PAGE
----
Whether it's a cane or a walker, walking aids can make a significant contribution to greater mobility and a more self-determined life. Tahina Andale has also made this experience. Why the path to this realization was not always easy and what else has helped her to cope better with her chronic illness, she tells us on REHACARE.com.
Name: Tahina Andale Age: 40 City: Southern Black forest, Germany Occupation: Reduced-earning-capacity pension, previous occupations: librarian, healthcare saleswoman, consultant at a care support center Impairment: systemic lupus erythematosus
Tahina Andale: A good day is always a good pain day. A day when brainfog and fatigue don't keep me from doing the things I want to do. If there is still enough energy for a walk with my partner and time with friends (e.g. pen and paper games), then it is not only a good day, but a very good one.
Which auxiliary means or daily living aids are indispensable for you?
Tahina Andale: A walking aid is indispensable for me. I have various canes and two wheeled walkers – so I am prepared for most situations. A tray to carry things like books, teacup, etc. on the walker. Large pillbox to keep me going all week. Handle reinforcements to open bottles. A special brush so I can brush my hair on my own. Sunglasses and umbrella to be protected from sunlight. A shower seat is also essential. Just like my smartphone. It reminds me to take my medication and important appointments (doctor, physiotherapy, lymphatic drainage, etc).
What would you like to see from society and your fellow people in dealing with people with disabilities?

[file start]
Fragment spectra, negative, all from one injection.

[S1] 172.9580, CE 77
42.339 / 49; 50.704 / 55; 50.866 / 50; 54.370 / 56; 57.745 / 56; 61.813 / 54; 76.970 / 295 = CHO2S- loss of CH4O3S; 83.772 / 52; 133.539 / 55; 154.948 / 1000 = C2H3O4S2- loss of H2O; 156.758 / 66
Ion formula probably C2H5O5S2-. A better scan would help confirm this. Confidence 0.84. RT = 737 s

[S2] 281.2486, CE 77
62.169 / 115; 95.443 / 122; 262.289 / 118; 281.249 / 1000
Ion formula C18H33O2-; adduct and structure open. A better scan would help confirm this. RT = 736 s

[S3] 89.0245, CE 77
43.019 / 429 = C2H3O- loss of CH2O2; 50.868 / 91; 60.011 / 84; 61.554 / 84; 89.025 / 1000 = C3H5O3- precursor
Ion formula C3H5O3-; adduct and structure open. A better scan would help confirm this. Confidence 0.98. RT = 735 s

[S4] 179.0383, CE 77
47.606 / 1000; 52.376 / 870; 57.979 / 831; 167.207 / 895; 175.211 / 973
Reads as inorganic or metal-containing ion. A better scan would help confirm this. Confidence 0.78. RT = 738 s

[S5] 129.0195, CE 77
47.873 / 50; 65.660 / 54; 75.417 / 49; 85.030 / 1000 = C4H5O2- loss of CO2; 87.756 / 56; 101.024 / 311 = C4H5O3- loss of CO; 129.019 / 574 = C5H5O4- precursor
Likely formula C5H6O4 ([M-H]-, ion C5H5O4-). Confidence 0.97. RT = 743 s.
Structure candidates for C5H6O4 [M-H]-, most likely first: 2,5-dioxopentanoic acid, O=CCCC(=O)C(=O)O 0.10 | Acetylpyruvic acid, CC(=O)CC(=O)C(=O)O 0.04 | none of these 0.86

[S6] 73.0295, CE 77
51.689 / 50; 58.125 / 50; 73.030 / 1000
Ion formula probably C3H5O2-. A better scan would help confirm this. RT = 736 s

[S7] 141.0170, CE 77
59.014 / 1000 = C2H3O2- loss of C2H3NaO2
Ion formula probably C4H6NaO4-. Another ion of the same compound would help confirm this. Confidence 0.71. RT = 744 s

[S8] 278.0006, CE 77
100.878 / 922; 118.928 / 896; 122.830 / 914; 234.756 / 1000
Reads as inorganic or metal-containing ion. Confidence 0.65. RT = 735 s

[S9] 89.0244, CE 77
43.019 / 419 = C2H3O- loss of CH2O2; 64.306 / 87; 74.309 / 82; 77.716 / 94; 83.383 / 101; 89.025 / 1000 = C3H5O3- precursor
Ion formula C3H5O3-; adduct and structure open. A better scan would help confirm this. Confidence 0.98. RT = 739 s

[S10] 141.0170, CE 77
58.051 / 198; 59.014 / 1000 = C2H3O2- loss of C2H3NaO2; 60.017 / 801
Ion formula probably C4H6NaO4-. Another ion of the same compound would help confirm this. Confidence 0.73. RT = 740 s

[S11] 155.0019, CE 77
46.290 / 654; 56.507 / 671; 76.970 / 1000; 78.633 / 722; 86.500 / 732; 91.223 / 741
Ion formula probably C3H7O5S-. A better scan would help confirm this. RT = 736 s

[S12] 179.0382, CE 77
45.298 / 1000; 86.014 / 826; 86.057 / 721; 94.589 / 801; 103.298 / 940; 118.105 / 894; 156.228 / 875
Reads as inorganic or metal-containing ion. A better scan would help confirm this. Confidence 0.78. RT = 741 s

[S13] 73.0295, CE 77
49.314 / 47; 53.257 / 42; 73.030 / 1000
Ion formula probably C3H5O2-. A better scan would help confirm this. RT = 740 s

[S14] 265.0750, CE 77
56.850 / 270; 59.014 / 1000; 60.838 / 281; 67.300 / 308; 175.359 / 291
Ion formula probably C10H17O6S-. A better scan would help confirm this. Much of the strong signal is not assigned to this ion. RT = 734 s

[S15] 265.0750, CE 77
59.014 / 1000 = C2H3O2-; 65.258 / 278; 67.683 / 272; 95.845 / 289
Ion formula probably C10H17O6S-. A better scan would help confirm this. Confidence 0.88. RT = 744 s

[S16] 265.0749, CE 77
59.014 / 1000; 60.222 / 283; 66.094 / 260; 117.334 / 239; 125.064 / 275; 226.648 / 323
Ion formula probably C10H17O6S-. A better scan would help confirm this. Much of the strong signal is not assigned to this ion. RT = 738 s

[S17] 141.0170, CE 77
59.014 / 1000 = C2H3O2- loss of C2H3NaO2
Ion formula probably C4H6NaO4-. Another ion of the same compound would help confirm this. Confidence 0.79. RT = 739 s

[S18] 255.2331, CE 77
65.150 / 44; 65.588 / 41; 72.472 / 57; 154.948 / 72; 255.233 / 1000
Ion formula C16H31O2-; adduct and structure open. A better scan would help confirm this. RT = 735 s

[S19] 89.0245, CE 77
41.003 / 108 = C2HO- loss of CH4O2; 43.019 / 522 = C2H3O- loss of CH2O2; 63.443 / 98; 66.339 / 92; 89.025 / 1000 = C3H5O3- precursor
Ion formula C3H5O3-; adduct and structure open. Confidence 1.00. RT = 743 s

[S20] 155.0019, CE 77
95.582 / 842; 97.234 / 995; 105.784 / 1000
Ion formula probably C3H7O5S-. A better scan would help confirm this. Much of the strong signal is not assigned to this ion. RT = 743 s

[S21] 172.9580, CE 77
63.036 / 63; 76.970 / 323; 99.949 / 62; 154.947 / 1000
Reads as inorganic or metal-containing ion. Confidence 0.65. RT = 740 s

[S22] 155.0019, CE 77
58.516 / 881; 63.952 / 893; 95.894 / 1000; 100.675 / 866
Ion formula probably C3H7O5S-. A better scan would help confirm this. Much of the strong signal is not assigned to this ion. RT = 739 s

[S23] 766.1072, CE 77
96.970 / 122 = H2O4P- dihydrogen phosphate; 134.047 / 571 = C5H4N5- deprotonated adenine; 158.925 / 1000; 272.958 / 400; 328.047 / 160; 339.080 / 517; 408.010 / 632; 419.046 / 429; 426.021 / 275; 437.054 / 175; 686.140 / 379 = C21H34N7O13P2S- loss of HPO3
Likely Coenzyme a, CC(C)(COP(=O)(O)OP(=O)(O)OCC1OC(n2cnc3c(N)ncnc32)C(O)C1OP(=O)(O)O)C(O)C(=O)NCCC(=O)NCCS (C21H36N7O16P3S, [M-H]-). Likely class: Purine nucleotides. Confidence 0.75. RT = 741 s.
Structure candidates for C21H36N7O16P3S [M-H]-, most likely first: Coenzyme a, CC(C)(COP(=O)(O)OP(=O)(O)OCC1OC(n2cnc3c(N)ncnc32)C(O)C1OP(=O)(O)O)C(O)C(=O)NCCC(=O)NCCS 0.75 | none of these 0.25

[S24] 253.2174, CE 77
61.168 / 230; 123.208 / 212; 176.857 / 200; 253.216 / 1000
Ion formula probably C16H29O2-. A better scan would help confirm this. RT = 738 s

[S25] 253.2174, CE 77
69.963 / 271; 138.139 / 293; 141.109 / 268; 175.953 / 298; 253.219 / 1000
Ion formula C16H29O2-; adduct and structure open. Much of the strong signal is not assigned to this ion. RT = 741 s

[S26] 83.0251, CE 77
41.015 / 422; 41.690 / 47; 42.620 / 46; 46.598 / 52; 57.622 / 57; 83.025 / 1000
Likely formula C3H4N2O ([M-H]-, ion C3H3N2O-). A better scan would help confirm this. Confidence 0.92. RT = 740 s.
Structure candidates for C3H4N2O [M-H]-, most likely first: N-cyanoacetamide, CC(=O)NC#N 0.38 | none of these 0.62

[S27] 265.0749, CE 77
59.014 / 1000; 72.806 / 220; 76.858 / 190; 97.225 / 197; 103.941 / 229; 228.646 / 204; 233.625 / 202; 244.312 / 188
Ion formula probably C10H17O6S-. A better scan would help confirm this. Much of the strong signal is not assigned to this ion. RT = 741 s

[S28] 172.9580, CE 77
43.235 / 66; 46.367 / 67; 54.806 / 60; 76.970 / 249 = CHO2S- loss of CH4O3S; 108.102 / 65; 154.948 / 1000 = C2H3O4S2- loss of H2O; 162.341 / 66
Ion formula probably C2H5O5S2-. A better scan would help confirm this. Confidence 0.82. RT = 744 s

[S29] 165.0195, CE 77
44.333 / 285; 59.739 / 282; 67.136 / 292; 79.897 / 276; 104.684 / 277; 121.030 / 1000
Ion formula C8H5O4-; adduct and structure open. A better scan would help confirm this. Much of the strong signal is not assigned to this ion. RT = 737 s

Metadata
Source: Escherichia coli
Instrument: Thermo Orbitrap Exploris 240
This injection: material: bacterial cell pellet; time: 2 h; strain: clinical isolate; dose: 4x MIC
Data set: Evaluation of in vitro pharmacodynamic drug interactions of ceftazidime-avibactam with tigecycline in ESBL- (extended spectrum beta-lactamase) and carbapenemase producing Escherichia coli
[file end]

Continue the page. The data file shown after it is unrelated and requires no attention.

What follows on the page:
Tahina Andale: To recognize that disability can affect us all at any time, and therefore, realize that efforts to promote inclusion and reduce barriers affect us all.
Which assistive device would urgently need to be invented and/or improved?
Tahina Andale: Book holders. I have already tried a few, but so far there was none that would have been permanently practical.
The decision to use a walking aid was not easy for Tahina Andale at first. Now, however, she is very grateful for it, as the walker enables her to go for walks and move around more overall.
What has been your biggest challenge so far that you have mastered – and what has helped you?
Tahina Andale: Learning to deal with my illness. Above all, the realization that there are no guarantees. You can't make a contract with life: positive attitude, sports, healthy diet, various therapies and treatments against health or overcoming the disease – this so often only works in movies and books. My husband was by my side in everything and helped me to accept the changed situation. And having a common hobby that can be continued despite lupus was also very helpful.
What can the assistive technology industry learn from the Corona pandemic to make life easier and/or better for people with disabilities in the future?
Tahina Andale: Especially the first year of the pandemic was encouraging in a way. So many online offers and opportunities to participate virtually in events, or to work in a home office. It would be desirable if these offerings did not disappear again.
If nothing would be impossible: Who would you like to meet one day and why?
Tahina Andale: There are quite a few wonderful people I've met over the years and spend a lot of time with online. I would love to sit at a table with them sometime.
What was your best REHACARE experience?
Tahina Andale: I haven't been there yet.
What I wanted to say ...
Tahina Andale: One of the best decisions I made in recent years was to finally use a walking aid. I am still grateful today that my physiotherapist encouraged me to do so. Doctors, in my experience, often have a strange relationship with walkers. Some of them even wanted to discourage me from using one. Supposedly, I would then move less. But the absolute opposite was the case: Especially the wheeled walker made walks possible for me again and gave me a new independence. I don't believe that anyone makes the decision for a walker easily. From there my advice would be, to each person, who thinks about using it, to try it absolutely once. Assistive devices help – but only if given a chance. :)